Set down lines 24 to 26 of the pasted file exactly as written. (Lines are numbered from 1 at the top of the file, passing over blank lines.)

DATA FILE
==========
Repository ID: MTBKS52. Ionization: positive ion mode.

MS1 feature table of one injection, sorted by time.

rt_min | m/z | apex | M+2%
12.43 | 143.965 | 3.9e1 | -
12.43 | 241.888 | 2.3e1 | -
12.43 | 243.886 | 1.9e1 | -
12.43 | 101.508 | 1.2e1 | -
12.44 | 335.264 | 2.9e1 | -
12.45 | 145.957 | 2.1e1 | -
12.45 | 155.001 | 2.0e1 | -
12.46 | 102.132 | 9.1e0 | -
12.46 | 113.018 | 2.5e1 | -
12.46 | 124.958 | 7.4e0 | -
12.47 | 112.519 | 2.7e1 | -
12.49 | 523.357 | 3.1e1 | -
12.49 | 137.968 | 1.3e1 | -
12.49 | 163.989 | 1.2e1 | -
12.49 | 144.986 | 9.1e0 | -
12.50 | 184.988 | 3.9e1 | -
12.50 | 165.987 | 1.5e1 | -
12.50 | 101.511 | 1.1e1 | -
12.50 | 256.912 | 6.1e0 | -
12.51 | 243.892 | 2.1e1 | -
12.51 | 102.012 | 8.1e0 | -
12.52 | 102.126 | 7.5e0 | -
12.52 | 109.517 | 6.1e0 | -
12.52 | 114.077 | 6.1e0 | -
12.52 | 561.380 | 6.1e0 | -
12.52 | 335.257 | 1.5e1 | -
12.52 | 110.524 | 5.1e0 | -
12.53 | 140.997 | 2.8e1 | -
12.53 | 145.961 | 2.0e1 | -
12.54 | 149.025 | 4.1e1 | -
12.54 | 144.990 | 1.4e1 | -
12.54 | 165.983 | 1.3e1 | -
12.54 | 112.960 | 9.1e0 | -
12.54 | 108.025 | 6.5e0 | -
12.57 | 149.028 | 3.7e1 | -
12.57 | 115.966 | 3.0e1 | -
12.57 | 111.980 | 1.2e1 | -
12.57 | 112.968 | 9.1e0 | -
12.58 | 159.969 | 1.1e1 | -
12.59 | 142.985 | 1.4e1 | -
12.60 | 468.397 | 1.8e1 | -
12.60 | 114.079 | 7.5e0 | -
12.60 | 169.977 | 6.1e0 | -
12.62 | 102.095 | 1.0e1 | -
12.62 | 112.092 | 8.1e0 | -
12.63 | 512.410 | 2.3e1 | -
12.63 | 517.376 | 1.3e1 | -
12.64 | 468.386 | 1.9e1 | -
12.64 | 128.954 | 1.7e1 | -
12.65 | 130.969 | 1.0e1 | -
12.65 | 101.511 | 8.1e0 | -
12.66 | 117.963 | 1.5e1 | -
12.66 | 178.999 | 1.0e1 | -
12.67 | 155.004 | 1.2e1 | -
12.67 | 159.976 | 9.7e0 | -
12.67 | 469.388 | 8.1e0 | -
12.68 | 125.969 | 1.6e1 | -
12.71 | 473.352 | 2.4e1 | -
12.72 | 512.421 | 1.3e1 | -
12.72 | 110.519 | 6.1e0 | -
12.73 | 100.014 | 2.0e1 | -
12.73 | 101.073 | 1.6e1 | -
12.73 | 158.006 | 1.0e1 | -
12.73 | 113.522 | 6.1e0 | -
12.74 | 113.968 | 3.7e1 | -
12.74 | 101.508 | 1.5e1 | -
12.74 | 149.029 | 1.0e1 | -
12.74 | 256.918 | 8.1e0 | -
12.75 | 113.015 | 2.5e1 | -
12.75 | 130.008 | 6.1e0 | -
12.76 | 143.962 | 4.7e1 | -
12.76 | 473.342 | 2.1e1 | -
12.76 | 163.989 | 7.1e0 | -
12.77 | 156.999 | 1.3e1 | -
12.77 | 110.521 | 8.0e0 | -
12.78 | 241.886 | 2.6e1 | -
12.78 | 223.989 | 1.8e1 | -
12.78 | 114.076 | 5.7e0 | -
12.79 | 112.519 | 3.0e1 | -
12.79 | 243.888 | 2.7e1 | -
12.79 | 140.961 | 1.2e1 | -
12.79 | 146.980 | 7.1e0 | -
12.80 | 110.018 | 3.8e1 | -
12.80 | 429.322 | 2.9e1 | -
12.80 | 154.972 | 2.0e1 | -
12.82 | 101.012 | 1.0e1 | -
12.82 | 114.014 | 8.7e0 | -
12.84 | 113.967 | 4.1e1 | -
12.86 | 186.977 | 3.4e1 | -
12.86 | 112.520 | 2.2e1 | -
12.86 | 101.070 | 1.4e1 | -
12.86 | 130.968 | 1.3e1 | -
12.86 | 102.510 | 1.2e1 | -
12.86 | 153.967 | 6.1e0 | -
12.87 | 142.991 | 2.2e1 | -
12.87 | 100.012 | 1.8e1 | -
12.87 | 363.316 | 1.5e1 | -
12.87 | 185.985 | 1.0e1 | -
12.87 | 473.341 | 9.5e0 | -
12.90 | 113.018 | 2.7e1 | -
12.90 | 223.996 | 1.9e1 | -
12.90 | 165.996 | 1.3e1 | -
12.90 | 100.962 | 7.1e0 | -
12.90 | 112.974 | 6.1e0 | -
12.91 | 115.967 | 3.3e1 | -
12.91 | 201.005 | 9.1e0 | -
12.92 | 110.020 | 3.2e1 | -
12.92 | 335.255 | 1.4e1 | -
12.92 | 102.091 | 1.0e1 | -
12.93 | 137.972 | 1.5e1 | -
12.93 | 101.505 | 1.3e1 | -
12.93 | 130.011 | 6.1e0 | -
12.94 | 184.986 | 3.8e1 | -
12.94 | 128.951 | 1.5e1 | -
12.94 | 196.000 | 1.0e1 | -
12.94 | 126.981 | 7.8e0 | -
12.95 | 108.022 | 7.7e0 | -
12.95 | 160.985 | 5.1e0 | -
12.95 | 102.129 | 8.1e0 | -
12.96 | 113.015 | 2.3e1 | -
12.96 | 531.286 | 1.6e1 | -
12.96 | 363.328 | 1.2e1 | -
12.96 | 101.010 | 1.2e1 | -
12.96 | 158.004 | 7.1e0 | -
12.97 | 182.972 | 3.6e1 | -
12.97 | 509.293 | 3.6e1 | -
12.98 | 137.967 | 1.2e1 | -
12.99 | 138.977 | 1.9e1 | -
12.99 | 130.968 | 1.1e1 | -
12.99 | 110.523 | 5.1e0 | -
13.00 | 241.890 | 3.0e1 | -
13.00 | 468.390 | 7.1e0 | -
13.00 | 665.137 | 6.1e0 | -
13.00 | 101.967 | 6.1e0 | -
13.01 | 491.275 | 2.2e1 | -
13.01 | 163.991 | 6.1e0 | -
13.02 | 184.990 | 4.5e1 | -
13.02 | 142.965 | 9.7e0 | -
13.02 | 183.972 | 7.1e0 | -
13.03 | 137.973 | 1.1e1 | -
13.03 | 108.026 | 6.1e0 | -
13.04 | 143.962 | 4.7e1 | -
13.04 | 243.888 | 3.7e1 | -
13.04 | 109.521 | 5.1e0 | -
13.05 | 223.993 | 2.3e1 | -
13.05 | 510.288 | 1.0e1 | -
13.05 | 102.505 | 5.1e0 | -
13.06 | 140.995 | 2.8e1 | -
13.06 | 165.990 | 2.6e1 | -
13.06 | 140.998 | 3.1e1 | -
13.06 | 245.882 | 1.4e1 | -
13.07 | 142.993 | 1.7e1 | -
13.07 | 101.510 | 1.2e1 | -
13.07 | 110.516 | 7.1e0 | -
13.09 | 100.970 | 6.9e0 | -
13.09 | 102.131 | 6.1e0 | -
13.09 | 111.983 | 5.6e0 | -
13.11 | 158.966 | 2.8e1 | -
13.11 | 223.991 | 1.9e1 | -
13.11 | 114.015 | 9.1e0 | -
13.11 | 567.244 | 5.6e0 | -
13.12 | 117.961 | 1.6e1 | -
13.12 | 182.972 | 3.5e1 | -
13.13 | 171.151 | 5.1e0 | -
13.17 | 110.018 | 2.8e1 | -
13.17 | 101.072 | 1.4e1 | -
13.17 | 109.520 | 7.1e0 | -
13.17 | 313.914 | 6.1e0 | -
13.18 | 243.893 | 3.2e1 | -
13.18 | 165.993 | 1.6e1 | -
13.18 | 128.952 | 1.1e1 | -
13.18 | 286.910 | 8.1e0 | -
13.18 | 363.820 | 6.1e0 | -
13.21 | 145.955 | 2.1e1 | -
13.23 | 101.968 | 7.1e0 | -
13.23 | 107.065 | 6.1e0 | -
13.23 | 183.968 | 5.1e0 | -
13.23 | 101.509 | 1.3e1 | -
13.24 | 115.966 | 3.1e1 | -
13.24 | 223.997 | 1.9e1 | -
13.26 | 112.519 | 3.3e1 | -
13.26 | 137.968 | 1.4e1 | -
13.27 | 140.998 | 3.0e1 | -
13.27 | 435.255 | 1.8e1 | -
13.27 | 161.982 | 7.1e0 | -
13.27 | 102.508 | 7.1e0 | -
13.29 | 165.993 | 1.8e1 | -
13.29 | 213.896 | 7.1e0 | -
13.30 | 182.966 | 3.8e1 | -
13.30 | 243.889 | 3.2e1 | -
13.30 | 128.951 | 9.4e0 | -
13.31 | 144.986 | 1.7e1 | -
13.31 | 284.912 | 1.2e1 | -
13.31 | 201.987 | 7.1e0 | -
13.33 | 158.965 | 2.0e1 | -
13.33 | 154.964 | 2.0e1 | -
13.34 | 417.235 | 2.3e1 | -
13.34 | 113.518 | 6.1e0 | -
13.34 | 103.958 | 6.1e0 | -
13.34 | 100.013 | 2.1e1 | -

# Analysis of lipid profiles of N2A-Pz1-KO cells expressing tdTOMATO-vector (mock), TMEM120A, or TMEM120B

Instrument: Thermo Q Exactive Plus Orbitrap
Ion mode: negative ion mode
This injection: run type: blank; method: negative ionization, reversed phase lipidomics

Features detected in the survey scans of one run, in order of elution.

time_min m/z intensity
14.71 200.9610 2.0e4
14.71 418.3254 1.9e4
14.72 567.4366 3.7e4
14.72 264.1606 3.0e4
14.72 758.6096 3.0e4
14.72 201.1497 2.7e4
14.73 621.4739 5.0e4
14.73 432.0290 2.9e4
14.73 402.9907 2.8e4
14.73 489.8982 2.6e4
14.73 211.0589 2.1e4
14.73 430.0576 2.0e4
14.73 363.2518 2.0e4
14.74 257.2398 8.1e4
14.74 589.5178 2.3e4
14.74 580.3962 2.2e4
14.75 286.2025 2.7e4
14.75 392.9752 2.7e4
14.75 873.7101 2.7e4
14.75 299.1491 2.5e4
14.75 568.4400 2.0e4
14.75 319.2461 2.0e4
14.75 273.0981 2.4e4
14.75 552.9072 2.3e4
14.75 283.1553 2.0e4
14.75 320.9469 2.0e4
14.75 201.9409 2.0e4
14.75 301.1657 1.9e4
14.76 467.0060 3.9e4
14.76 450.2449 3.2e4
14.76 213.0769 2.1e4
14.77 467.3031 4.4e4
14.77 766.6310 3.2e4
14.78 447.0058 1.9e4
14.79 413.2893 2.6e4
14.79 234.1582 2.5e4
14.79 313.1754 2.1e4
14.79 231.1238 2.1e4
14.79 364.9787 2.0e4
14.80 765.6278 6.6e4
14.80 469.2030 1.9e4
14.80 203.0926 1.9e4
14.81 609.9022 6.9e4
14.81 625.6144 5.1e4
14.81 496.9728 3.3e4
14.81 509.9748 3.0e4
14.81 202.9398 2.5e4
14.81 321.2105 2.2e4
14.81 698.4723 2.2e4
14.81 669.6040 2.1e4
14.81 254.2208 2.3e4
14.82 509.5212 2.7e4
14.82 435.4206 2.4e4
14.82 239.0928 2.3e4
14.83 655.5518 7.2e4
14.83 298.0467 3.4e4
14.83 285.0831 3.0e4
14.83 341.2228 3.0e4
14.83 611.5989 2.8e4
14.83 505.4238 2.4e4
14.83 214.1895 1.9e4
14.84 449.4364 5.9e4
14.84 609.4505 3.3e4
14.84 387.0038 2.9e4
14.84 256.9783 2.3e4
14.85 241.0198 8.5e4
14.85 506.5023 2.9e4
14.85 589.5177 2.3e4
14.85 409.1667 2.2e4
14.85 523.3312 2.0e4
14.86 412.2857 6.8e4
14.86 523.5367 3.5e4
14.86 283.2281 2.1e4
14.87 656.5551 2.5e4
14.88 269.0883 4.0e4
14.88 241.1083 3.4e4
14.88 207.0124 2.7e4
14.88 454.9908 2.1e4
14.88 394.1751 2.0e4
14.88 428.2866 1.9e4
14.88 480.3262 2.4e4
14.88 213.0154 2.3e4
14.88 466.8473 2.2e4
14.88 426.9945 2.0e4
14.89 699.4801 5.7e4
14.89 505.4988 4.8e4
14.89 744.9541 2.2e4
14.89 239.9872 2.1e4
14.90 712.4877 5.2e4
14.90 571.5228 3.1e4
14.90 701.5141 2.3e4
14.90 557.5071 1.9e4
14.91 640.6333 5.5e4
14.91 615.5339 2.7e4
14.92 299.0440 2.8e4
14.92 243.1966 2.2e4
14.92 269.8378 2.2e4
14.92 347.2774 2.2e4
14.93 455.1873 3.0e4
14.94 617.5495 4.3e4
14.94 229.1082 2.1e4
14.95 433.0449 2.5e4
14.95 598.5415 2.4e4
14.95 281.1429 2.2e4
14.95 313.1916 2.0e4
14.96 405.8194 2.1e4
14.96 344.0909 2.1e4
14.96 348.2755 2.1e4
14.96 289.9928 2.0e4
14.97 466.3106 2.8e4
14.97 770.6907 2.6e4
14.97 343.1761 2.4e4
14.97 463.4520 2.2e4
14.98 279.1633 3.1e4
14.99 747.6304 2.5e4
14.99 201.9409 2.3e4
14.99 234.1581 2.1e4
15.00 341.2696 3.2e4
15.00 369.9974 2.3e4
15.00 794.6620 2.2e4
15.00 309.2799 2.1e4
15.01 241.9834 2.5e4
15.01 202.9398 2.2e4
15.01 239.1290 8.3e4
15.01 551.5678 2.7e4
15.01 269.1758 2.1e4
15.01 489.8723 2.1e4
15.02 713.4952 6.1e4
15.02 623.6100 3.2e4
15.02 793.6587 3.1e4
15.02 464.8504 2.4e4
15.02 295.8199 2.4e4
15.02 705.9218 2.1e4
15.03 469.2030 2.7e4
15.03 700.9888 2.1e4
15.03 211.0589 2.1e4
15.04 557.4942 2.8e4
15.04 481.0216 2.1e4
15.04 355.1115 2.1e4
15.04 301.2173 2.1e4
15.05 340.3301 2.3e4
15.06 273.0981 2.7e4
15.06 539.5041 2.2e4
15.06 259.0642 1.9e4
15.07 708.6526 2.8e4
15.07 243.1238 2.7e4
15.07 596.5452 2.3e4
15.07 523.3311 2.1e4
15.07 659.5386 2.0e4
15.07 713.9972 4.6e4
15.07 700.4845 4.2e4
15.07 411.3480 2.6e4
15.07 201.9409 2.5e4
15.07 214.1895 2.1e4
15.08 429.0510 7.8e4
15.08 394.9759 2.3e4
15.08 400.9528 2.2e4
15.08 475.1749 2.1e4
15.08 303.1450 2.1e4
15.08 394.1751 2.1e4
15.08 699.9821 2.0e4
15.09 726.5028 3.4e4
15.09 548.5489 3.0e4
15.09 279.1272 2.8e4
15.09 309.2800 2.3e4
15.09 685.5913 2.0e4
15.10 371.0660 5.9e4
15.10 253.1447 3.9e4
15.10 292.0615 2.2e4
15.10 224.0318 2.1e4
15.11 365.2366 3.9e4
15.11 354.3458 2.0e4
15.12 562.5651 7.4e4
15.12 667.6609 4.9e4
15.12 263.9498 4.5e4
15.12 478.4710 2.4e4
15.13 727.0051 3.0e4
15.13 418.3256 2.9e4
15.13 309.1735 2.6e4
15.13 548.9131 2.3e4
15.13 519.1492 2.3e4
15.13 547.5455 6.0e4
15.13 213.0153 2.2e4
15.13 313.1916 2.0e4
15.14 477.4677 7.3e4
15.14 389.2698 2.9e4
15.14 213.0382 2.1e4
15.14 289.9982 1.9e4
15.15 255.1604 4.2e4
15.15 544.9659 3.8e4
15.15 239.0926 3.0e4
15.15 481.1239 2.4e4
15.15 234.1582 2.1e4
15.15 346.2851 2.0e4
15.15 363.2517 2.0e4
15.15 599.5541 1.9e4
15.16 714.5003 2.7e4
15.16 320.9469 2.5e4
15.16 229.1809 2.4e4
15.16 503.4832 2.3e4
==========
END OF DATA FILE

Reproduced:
12.51 | 102.012 | 8.1e0 | -
12.52 | 102.126 | 7.5e0 | -
12.52 | 109.517 | 6.1e0 | -